Soshun Arai, ARM and Mark Sykes, Recognition Technologies discuss the next generation of embedded voice for the automotive cockpit.
Recognition Technologies is a partner of ARM and their RecoMadeEasy® software provides embedded natural language speech, speaker, and facial recognition for ARM’s Cortex-A application processors.
Mark Sykes, Recognition Technologies
Existing in-car voice recognition systems are currently constrained systems that use restrictive grammar, limited vocabulary, keyword and phrase spotting. In-vehicle infotainment (IVI) interfaces have greatly improved the cockpit experience, but voice to date has not delivered on its potential to bridge the gap between hands-free, in-vehicle control and safer driving.
User complaints for in-car voice recognition systems is nearly four times the rate of reported problems with transmissions. However, motivation from users for in-vehicle voice interfaces has never been higher. Next generation large vocabulary, continuous speech recognition systems promote the freedom of speaking to an unconstrained system and offers a significant performance increase and a much improved solution over existing constrained systems that use restrictive grammar, limited vocabulary, keyword and phrase spotting. From a utility perspective, drivers as well as passengers want on-demand, real-time voice control that match high accuracy with easy operability and reliability.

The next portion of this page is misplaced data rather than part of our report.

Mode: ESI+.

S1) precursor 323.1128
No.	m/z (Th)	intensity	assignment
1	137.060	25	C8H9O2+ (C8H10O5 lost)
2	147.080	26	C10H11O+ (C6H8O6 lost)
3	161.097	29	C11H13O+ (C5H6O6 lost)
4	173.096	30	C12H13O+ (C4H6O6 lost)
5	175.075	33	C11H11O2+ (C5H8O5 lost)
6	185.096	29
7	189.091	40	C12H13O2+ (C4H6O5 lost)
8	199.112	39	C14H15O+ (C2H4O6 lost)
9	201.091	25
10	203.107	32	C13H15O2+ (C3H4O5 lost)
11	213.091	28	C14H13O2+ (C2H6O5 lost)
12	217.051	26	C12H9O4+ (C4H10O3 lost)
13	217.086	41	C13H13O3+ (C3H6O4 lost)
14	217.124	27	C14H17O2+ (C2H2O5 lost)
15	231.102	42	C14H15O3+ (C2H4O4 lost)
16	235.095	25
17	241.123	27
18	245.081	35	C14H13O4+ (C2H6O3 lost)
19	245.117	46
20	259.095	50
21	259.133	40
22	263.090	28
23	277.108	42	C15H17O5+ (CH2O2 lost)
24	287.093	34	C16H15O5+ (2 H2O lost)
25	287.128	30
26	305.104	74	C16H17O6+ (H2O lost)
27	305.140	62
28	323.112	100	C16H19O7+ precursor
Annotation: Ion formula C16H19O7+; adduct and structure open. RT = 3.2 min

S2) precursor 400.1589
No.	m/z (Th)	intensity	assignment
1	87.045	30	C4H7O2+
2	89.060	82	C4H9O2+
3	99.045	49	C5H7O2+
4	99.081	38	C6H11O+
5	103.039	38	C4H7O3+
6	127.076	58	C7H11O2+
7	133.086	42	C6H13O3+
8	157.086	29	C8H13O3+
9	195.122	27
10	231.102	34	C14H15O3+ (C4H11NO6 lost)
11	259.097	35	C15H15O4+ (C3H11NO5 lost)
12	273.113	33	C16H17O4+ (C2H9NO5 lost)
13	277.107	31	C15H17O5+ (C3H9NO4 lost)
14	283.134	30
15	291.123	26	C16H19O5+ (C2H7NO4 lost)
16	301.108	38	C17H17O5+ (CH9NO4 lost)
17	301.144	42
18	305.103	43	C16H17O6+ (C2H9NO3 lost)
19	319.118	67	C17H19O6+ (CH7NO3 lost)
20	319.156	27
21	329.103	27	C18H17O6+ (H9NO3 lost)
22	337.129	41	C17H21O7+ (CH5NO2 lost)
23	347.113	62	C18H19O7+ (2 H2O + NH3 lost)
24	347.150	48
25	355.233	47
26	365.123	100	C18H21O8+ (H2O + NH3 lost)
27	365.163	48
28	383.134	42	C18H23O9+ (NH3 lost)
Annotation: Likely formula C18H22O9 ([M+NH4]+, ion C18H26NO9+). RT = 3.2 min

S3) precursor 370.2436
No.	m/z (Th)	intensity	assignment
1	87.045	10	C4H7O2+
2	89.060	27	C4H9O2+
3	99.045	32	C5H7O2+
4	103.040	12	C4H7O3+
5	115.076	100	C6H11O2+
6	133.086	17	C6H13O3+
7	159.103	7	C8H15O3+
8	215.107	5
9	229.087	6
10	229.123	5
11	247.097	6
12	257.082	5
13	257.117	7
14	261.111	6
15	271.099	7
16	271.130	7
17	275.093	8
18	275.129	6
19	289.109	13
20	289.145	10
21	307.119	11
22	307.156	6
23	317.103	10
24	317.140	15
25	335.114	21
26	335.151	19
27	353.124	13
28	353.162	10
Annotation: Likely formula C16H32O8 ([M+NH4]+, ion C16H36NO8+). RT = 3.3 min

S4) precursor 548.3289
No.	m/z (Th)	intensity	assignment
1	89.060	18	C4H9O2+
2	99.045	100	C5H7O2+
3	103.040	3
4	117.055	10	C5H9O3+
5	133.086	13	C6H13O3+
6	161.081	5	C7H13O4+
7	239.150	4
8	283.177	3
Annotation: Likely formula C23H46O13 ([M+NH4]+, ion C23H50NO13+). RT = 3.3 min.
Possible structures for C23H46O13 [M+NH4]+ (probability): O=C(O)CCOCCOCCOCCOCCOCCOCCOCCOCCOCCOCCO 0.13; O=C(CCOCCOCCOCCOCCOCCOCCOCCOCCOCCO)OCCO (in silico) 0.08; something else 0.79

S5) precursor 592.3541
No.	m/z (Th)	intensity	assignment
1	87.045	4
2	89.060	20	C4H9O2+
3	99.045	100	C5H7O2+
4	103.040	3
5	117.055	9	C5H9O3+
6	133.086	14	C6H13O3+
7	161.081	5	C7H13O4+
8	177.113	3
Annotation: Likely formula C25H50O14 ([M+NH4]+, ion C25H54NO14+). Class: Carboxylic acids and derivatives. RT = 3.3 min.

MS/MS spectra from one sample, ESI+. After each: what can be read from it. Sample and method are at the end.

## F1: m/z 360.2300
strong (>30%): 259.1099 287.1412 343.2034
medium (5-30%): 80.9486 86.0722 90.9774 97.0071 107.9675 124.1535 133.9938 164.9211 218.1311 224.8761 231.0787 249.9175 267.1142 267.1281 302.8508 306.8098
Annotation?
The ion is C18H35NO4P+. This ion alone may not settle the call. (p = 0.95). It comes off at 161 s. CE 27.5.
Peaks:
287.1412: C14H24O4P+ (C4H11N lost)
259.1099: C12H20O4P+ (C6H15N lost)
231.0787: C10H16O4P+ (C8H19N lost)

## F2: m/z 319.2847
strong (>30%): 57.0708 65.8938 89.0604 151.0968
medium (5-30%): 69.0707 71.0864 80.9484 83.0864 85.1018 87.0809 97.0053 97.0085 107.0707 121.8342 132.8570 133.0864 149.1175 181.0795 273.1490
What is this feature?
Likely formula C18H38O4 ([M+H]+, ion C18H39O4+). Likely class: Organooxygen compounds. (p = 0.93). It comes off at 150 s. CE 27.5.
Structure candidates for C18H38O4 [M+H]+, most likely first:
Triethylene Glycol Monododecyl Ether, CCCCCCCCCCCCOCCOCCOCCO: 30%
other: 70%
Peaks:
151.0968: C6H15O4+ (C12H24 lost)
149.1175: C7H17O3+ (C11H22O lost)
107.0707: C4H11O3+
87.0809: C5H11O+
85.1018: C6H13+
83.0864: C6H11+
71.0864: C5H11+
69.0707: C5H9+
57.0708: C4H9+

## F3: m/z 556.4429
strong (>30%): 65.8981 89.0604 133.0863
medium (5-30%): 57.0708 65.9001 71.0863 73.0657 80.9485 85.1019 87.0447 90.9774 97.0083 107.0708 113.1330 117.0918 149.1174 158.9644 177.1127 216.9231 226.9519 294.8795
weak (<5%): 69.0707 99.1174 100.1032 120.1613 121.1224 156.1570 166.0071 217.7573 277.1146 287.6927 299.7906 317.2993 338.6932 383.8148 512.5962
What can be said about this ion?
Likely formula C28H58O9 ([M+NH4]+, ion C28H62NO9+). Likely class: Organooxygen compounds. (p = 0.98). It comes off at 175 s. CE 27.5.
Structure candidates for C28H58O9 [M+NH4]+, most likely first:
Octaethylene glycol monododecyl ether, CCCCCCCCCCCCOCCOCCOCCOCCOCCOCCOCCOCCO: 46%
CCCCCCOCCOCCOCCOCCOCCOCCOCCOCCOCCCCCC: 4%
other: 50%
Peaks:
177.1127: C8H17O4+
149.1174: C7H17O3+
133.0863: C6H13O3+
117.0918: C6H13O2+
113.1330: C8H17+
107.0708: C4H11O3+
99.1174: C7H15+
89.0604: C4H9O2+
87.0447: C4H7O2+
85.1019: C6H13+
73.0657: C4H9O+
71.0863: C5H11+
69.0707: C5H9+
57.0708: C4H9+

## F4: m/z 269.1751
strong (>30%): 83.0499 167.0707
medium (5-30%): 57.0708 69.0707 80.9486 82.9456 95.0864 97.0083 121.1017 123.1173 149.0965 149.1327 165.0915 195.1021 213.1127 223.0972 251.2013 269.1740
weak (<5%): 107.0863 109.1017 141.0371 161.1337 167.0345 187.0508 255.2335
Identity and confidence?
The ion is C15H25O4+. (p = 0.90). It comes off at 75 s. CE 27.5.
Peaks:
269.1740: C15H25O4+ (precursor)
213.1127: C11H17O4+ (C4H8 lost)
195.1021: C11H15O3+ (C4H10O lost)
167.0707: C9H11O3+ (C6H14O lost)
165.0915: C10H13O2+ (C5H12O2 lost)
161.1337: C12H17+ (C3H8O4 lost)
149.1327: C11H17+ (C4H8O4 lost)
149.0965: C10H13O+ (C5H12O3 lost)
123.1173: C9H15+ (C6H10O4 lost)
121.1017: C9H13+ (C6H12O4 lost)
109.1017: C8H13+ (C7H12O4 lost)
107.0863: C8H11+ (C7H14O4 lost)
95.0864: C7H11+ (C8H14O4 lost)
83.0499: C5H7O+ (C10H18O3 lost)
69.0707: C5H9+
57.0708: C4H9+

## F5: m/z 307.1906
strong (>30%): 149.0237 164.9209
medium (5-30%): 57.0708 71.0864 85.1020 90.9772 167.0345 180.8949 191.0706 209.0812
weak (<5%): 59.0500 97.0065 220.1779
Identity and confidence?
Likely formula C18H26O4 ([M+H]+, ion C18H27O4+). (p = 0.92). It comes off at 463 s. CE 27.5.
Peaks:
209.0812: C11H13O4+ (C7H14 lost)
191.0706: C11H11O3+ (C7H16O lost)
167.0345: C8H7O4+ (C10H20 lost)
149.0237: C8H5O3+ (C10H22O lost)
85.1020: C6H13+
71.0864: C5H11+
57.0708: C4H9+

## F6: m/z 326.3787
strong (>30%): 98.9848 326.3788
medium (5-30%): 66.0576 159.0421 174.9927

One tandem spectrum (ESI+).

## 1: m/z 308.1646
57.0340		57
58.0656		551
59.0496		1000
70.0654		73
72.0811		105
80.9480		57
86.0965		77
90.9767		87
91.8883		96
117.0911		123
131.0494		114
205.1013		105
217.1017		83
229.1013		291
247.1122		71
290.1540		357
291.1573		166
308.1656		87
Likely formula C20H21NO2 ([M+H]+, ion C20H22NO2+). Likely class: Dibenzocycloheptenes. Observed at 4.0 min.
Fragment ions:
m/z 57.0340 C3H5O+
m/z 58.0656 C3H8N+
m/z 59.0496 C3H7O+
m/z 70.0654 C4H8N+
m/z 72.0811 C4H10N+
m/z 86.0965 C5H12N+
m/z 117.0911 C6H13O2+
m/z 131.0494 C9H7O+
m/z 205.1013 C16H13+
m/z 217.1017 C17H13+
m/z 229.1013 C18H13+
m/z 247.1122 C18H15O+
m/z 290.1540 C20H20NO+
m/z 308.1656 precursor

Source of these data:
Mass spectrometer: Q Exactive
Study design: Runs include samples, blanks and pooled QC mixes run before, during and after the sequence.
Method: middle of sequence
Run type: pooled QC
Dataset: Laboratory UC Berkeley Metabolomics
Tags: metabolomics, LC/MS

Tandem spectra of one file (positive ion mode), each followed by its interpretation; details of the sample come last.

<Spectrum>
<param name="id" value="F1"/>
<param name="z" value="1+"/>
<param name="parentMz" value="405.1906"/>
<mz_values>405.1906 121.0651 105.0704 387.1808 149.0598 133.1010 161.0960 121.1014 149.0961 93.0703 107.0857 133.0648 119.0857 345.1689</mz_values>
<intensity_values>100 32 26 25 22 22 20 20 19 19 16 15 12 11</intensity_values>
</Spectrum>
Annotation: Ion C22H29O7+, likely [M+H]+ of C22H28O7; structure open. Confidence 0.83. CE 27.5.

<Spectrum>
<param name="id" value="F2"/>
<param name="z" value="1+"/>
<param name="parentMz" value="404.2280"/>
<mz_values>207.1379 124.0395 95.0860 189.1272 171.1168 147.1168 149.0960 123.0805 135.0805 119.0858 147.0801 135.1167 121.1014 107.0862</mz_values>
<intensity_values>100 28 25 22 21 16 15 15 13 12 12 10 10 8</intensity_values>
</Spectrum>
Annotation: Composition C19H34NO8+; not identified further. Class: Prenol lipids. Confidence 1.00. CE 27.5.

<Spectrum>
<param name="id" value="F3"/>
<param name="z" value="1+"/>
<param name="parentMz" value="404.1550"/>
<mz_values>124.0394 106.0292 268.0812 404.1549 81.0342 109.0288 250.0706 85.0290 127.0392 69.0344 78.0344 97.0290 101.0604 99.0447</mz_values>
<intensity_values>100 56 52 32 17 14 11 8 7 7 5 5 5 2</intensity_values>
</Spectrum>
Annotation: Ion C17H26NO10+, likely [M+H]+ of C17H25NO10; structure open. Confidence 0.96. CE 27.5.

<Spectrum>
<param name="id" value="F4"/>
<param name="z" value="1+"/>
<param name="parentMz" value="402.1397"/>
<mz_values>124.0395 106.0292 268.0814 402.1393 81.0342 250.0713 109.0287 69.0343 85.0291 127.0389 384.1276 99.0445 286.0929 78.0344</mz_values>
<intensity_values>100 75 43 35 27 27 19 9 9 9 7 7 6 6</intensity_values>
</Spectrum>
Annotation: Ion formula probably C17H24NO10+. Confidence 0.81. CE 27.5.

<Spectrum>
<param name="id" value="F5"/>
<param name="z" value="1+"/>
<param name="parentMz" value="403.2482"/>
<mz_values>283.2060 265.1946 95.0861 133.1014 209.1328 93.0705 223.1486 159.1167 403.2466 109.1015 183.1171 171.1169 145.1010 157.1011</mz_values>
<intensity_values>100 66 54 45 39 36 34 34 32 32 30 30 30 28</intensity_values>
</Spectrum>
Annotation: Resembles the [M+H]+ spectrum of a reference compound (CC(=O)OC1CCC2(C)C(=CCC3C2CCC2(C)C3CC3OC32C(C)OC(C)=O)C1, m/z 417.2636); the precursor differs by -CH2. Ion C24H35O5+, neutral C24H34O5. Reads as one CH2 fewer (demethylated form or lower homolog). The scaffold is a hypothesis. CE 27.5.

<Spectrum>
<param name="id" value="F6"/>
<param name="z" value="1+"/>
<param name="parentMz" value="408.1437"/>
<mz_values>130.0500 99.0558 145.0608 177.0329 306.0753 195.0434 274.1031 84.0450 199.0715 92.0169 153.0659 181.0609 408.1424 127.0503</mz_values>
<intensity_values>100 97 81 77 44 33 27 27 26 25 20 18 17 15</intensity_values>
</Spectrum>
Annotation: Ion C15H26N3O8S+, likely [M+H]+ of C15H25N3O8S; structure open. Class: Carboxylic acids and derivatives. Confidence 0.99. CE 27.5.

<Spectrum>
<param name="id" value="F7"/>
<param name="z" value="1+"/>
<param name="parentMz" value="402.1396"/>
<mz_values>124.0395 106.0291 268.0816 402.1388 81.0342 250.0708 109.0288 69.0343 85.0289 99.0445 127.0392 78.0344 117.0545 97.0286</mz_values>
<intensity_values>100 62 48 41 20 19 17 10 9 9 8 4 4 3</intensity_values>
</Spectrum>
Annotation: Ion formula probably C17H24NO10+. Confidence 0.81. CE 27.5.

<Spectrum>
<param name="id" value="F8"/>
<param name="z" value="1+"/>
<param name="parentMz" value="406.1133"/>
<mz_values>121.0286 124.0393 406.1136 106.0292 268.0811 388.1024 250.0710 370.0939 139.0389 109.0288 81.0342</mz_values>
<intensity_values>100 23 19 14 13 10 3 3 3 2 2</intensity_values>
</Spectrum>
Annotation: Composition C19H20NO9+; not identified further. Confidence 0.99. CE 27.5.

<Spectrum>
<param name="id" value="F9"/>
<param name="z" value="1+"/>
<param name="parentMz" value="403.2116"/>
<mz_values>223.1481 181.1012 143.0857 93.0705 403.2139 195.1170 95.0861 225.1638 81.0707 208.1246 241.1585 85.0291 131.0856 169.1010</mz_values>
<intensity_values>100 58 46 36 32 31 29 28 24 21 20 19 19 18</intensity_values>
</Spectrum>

Soshun Arai, ARM
The automotive industry is changing due to a paradigm shift into the era of the connected car. Meanwhile, the continually improving computing power and compact size of mobile processors is transforming into an integral in-vehicle computer system that can handle real-time, mission-critical embedded services. IVI is the front line in offering a better user experience (UX) to drivers and passengers, for a more comfortable and efficient journey. The automotive industry is keen to provide a seamless UX to a customer base who already enjoy a polished mobile UX every day. Thanks to new regulation to restrict the use of mobile phones while driving, gesture and voice commands will increasingly become the interface of choice in IVI.
The proliferation of cloud-based recognition technologies, such as speech, speaker and facial recognition, and natural language processing that rely on distributed processing are commonplace. However, the limitations of these cloud-based services are a hot topic of discussion especially when aiming to apply them to an automotive environment that call for user privacy, security and connectivity requirements.